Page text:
The Tournament: Ring Spearing in Surry County

At the 1952 tri-centennial celebration, horsemen line up for the tilting tournament. Tilting, otherwise known as riding at the rings or ring spearing, is a form of jousting in which the horseman rides at full gallop and inserts his lance through small metal rings.

At the 1952 tri-centennial celebration, horsemen line up for the tilting tournament. Tilting, otherwise known as riding at the rings or ring spearing, is a form of jousting in which the horseman rides at full gallop and inserts his lance through small metal rings.

The Tournament of the Horse was a popular sport in England in the 1400's. Jousting was a part of this tournament, but numerous deaths from this sport led Popes and English kings to ban the sport. For the most part, this enhanced the popularity of the sport. An offshoot of this sport was another sport called Ring Spearing. The description I found of Ring Spearing is very close to the tournaments I remember being held at local fairs. This and dressage are present day adaptations of England's Tournament of the Horse. Ring Jousting is Maryland's Official State Sport.

I don't know the year in which the first tournament was held, nor do I know how many years they were held, but I remember the tournaments at the Surry County Fairs that were held in the 1940's. I rode in tournaments at Surry and at Wakefield and seems to me they were also run at Waverly. I don't recall any riders at Surry who were not from either Surry County or Sussex County.

No particular attire was required though one year we wore capes in the parade which was held before the tournament was run. I'm sure all or most of the capes were made by family members. Mine was green and yellow, made by my mother and I still have it. I won't try to name the participants because I surely don't remember them all. However, some are fixed in my mind due to some special circumstances. Dick Pittman rode a black horse with a black saddle and bridle decorated with silver conchos. Herman Truehart Burgess rode a horse that had been in the US Cavalry. It's likely that Wilson Cofer rode in more competitive tournaments (such as at Richmond) than anyone else who rode at the Surry County Fair. He dressed more formal than most of us and his horse was constantly switching his tail when he ran.

 
An unidentified rider is moving at full gallop, trying to win the 1952 ring spearing tournament tournament held during the tri-centennial celebration.

An unidentified rider is moving at full gallop, trying to win the 1952 ring spearing tournament tournament held during the tri-centennial celebration.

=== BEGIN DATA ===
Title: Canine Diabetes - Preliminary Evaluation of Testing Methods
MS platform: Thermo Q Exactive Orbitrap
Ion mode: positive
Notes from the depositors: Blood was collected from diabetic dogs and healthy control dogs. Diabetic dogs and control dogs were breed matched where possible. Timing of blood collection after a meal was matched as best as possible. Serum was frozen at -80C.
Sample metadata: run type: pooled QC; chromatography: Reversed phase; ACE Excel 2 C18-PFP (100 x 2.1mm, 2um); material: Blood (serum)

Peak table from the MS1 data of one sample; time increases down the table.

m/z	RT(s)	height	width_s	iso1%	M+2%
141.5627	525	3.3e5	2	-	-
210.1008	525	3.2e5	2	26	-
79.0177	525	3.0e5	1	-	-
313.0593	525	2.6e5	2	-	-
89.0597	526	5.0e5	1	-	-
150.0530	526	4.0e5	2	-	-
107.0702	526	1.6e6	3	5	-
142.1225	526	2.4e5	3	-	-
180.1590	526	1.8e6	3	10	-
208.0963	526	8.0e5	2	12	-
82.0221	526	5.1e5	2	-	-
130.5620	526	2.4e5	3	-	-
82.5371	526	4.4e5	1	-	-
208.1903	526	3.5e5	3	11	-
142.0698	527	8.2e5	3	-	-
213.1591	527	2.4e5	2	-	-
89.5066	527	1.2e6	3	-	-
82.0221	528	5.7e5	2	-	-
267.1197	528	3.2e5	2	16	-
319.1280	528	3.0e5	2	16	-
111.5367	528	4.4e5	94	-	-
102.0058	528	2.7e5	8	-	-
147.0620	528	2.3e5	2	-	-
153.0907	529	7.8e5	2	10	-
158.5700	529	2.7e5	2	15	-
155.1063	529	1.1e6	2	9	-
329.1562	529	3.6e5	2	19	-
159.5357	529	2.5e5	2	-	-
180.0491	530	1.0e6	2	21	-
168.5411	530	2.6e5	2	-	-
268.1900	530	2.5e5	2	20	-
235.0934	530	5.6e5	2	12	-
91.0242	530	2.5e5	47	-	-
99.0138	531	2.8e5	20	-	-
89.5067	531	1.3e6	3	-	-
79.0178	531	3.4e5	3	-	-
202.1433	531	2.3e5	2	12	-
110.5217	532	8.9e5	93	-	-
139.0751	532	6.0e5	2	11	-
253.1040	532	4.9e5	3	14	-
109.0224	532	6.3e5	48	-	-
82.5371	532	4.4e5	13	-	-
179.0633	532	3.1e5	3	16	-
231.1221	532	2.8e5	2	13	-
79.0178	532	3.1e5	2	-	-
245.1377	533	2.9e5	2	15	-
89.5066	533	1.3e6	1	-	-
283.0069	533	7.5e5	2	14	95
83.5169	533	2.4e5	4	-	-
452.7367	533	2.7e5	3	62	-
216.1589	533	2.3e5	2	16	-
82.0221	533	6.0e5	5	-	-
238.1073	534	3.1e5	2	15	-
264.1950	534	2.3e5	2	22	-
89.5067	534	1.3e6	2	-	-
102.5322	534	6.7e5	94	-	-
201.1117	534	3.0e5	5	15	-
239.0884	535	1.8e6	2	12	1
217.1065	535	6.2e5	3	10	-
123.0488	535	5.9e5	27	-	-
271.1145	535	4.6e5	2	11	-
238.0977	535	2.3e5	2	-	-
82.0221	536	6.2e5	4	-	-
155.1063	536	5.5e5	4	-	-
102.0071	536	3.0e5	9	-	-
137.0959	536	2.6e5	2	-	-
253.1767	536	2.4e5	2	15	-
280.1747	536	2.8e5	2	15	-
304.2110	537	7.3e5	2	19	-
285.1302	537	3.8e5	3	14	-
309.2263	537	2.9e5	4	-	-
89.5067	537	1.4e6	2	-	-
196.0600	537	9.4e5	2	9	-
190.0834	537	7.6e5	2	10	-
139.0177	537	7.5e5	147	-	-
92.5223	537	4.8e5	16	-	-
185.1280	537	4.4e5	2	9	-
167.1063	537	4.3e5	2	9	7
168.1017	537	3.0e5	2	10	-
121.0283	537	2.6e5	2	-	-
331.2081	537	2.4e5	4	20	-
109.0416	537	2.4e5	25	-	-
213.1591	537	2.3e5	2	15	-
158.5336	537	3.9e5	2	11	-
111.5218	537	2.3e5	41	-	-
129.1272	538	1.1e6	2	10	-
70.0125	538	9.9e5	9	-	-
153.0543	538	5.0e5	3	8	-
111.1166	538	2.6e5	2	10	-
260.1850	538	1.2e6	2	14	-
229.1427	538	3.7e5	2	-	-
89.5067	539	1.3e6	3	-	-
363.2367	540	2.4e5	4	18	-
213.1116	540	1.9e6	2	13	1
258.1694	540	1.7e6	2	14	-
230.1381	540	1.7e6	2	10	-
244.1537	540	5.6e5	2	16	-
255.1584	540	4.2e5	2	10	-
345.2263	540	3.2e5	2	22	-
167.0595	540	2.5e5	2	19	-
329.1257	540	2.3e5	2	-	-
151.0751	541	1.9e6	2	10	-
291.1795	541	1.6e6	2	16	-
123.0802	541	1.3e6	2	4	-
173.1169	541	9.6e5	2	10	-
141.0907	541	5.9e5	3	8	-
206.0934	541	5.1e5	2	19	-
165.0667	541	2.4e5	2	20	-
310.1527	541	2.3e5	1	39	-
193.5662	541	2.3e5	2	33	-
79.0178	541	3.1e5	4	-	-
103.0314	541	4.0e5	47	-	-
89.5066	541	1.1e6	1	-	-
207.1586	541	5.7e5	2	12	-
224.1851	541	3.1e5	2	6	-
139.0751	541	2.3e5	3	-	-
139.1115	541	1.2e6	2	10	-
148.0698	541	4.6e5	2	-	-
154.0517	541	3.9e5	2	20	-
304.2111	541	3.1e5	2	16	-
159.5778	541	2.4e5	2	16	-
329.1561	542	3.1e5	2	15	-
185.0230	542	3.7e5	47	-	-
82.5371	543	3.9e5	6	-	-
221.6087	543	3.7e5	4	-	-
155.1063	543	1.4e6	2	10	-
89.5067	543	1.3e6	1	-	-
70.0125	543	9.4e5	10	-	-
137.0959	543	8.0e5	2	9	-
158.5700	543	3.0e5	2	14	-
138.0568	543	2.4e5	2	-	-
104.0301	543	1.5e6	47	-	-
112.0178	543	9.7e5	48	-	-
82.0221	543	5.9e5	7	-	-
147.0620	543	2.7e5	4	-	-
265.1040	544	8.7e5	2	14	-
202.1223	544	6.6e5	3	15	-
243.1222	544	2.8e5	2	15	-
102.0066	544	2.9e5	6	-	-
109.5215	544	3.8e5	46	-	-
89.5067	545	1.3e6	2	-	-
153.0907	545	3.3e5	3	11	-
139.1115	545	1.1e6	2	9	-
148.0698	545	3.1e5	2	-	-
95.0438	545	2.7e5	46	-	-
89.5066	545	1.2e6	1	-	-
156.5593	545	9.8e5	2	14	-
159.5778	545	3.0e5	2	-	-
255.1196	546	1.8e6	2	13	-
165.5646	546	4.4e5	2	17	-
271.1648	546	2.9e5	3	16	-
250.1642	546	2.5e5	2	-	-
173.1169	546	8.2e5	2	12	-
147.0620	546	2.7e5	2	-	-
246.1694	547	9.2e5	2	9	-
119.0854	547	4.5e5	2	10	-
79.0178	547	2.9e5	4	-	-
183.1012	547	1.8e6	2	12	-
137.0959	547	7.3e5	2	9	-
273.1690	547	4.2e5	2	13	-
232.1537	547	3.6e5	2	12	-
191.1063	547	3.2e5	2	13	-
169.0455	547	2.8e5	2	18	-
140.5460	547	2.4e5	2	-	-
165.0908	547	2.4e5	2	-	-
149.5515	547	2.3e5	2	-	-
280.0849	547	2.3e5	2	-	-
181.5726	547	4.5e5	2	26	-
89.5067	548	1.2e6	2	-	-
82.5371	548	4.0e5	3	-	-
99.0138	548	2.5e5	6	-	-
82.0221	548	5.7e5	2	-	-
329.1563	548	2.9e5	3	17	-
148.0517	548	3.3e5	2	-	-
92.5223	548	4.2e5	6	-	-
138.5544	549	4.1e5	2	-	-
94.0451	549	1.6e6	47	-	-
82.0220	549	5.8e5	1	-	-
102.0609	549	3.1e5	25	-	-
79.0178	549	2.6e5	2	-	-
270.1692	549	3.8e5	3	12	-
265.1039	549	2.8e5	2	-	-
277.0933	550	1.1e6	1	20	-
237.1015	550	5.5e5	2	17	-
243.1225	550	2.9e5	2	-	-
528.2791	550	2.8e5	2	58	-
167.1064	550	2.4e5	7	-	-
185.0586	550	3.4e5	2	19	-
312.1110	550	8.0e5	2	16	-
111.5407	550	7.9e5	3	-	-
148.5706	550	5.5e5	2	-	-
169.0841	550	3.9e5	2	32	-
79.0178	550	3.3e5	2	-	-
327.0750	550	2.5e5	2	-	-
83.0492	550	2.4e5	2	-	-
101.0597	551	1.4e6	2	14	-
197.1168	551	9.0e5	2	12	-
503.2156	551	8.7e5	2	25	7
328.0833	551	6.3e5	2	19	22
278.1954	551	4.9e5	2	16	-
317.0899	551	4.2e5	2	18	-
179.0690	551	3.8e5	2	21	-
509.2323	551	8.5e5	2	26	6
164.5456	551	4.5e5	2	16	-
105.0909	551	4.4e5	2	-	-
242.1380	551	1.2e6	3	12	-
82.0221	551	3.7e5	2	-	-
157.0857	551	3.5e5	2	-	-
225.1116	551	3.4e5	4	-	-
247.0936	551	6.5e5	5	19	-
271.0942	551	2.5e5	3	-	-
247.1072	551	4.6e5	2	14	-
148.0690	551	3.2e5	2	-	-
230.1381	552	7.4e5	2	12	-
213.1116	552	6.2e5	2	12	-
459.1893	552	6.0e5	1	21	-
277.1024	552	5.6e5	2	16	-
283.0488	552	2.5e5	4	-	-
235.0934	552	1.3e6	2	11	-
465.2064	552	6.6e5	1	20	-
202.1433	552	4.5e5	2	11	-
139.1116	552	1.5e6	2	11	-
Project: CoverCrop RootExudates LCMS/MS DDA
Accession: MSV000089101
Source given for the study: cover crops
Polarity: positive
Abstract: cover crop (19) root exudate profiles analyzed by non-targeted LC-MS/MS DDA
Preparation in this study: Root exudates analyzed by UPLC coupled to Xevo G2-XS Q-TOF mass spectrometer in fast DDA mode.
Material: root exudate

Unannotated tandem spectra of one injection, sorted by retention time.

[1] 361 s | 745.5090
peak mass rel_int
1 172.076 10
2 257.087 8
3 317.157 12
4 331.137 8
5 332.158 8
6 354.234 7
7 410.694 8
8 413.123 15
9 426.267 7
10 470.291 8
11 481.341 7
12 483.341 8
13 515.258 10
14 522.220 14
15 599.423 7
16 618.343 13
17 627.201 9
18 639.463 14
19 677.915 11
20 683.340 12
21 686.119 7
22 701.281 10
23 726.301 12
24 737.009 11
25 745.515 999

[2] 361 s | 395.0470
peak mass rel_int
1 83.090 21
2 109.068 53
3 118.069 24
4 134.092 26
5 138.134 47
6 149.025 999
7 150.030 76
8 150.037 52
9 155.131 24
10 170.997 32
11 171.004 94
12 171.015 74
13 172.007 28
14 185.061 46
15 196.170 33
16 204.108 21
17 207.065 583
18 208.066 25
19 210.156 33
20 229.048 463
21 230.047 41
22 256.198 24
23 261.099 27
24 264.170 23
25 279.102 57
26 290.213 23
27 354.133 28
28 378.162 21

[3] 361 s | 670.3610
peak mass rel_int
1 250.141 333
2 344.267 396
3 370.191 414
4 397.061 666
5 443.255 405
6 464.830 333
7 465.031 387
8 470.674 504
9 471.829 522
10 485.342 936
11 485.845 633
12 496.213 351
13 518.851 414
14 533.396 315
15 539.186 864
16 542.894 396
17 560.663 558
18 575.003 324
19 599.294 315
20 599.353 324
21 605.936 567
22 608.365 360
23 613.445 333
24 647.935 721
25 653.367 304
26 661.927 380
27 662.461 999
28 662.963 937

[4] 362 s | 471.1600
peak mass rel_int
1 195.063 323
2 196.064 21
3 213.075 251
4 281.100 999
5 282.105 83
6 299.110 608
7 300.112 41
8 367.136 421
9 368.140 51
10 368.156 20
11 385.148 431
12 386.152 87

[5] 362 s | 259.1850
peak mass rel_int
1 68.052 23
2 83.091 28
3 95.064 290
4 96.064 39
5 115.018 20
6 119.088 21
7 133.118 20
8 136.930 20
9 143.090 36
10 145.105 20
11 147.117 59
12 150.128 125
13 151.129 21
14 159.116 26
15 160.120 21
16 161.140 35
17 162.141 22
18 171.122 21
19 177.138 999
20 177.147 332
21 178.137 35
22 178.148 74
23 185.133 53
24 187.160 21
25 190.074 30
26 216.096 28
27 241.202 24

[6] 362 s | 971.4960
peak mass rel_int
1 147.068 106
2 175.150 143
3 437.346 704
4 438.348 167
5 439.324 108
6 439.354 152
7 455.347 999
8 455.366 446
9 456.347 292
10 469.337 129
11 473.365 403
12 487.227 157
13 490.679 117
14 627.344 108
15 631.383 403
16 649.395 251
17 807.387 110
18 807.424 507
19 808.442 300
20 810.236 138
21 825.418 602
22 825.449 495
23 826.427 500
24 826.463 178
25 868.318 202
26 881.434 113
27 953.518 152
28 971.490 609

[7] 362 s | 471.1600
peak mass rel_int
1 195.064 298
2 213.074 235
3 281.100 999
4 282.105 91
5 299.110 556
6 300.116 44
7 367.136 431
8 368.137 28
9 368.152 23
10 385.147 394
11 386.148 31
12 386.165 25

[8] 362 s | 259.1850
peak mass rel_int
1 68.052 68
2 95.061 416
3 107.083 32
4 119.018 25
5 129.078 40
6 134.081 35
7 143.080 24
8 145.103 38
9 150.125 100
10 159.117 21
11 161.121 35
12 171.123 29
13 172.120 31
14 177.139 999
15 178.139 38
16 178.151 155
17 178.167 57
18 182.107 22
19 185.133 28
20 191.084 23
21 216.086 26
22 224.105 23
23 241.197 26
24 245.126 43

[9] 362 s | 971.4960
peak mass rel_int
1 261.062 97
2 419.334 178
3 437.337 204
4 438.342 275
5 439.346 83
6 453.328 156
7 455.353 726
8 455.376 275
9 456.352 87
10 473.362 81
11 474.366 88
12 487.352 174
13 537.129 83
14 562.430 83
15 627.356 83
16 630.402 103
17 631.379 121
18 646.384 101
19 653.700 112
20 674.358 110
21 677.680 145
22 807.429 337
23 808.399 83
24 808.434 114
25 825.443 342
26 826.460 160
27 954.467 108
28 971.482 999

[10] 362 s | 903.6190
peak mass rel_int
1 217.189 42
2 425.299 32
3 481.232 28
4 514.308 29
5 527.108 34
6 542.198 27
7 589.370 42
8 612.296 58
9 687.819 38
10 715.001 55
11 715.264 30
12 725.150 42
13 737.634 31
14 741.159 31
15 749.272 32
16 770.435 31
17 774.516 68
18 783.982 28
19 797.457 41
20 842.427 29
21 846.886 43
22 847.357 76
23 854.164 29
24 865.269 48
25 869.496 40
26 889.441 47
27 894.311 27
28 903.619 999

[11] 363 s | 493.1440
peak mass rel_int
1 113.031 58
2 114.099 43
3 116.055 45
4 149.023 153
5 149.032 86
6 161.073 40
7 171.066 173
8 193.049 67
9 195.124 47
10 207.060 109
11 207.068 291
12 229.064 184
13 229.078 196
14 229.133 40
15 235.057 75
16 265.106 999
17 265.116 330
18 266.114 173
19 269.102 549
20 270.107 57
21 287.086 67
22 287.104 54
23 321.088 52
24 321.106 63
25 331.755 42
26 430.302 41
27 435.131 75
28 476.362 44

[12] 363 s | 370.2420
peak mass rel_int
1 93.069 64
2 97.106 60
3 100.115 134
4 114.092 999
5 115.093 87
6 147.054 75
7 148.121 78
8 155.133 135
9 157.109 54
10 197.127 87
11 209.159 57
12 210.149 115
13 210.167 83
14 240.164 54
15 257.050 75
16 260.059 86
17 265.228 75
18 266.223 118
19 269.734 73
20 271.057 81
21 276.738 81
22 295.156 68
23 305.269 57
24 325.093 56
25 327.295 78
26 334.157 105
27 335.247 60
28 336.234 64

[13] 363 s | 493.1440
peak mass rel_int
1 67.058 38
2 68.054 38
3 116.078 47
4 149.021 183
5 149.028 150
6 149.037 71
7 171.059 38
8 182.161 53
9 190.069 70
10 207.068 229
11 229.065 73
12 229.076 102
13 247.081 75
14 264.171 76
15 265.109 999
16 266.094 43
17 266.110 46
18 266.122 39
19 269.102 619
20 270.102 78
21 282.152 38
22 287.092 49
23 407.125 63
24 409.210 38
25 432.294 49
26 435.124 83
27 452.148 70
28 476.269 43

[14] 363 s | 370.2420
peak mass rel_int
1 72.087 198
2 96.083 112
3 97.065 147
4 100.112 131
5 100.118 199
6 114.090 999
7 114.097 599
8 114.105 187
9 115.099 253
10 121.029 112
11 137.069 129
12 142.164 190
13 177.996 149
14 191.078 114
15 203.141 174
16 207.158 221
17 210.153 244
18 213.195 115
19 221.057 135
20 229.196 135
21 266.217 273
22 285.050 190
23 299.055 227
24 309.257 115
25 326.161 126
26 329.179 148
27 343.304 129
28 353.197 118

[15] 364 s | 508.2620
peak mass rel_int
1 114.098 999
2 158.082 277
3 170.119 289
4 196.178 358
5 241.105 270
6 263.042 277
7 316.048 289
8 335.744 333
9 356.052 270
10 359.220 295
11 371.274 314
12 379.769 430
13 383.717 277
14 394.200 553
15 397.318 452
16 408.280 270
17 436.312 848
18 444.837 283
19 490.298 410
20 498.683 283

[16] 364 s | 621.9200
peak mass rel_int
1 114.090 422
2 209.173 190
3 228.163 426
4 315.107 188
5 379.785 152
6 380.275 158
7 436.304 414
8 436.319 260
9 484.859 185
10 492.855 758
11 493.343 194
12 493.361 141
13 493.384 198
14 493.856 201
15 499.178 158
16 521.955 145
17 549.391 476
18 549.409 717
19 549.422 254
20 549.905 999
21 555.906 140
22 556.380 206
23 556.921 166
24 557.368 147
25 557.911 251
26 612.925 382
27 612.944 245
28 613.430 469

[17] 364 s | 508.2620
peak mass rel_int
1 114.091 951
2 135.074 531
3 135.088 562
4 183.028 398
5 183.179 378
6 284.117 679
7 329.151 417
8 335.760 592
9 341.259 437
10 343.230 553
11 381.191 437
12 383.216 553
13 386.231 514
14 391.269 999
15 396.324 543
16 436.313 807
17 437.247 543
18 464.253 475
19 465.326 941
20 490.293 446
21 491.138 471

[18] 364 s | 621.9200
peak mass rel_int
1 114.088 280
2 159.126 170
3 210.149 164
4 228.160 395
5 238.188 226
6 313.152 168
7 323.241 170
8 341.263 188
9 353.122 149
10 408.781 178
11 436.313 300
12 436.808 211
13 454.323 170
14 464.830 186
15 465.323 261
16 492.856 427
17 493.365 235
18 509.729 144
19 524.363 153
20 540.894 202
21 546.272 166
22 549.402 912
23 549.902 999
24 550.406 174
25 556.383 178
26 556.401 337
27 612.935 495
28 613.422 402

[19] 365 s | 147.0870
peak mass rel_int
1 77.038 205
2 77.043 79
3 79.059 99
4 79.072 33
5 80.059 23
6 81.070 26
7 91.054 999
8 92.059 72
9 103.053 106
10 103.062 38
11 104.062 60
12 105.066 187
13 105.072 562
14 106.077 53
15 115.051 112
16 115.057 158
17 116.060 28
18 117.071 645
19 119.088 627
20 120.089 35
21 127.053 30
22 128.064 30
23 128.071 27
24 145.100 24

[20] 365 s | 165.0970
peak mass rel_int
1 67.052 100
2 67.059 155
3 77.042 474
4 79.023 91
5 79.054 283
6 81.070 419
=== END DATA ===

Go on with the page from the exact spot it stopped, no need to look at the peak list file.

We weren't big on formality in Surry but certain rules and niceties were followed. People rode English or western and I remember a McClellan saddle being used. You might see shoes, boots, riding britches, ties, open neck shirts, jackets or most anything else that was decent. I never saw a rulebook and I don't know that there was one, but I don't recall a dispute either. Everyone seemed to know the basic rules.

The course was laid out on the old S, S and S roadbed where it ran through the schoolyard. There were 3 arches 30 yards apart and the course started 20 yards before the first arch. They were called arches but they were more like the number 7 with the long end stuck in the ground. The ring was suspended from the left side of the 7. You were allowed 10 seconds to ride through the course. Each rider rode one trial ride and three rides for record. If you picked up three rings in each of the three rides, you participated in a ride off to determine the winner. The ring size decreased during the ride off. The lance I used was 9' 6" long and 1 1/2" in diameter at its largest point. It's hanging on the wall here at home. The steel tip is 21" long and has a slight curve so that you can sight along tip with the lance held under your arm. The rings I have are 1 1/2" OD covered with red cloth. I think that's the size used for the three rides before the ring size was decreased for the ride off. Rings were hung from the arches approximately 6' from the ground. They could be raised or lowered, within limits, at the rider's request.

There was a judge or judges who determined that the rules were followed. A Ring Steward (I'm not sure of that title.) removed the rings from the lance as the rider returned to the starting point after each ride. It was a courtesy to reverse your lance so that there was less danger to the Ring Stewart when he removed the rings. He held the rings up for the judge and score keeper to see and confirm. If a rider caught the cloth wrapping on the tip of his lance, he lowered the lance and returned to the Ring Stewart. When the lance was presented to the judge, he would determine that the lance tip was on the inside or the outside of the ring. If it was inside the ring counted. The judge would also determine whether or not the rider had lowered his lance during the ride and deserved a reride for the remaining rings.

Riders participating in one of the Surry County area’s ring spearing competitions, date unknown.

Riders participating in one of the Surry County area’s ring spearing competitions, date unknown.

A Coronation Ball was held in the evening after the Tournament was run. The winner of the Tournament crowned the Queen of Love and Beauty and their court was made up of the 3 or 4 runners up and their lady of choice. I don't remember any ladies riding in a tournament at Surry so there was never any question of role reversals here. However, if my memory is up to par, I saw a lady ride in a tournament in Waverly. The Coronation Balls that I remember were held in the S, S and S warehouse just off Route 10 in Surry.

Anyway, that's the way I remember it.

Note: Ollie Hux, from near Dendron, Surry County, Va. is a member who now lives in Millarsville, Alberta, Canada. JEA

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Ollie Hux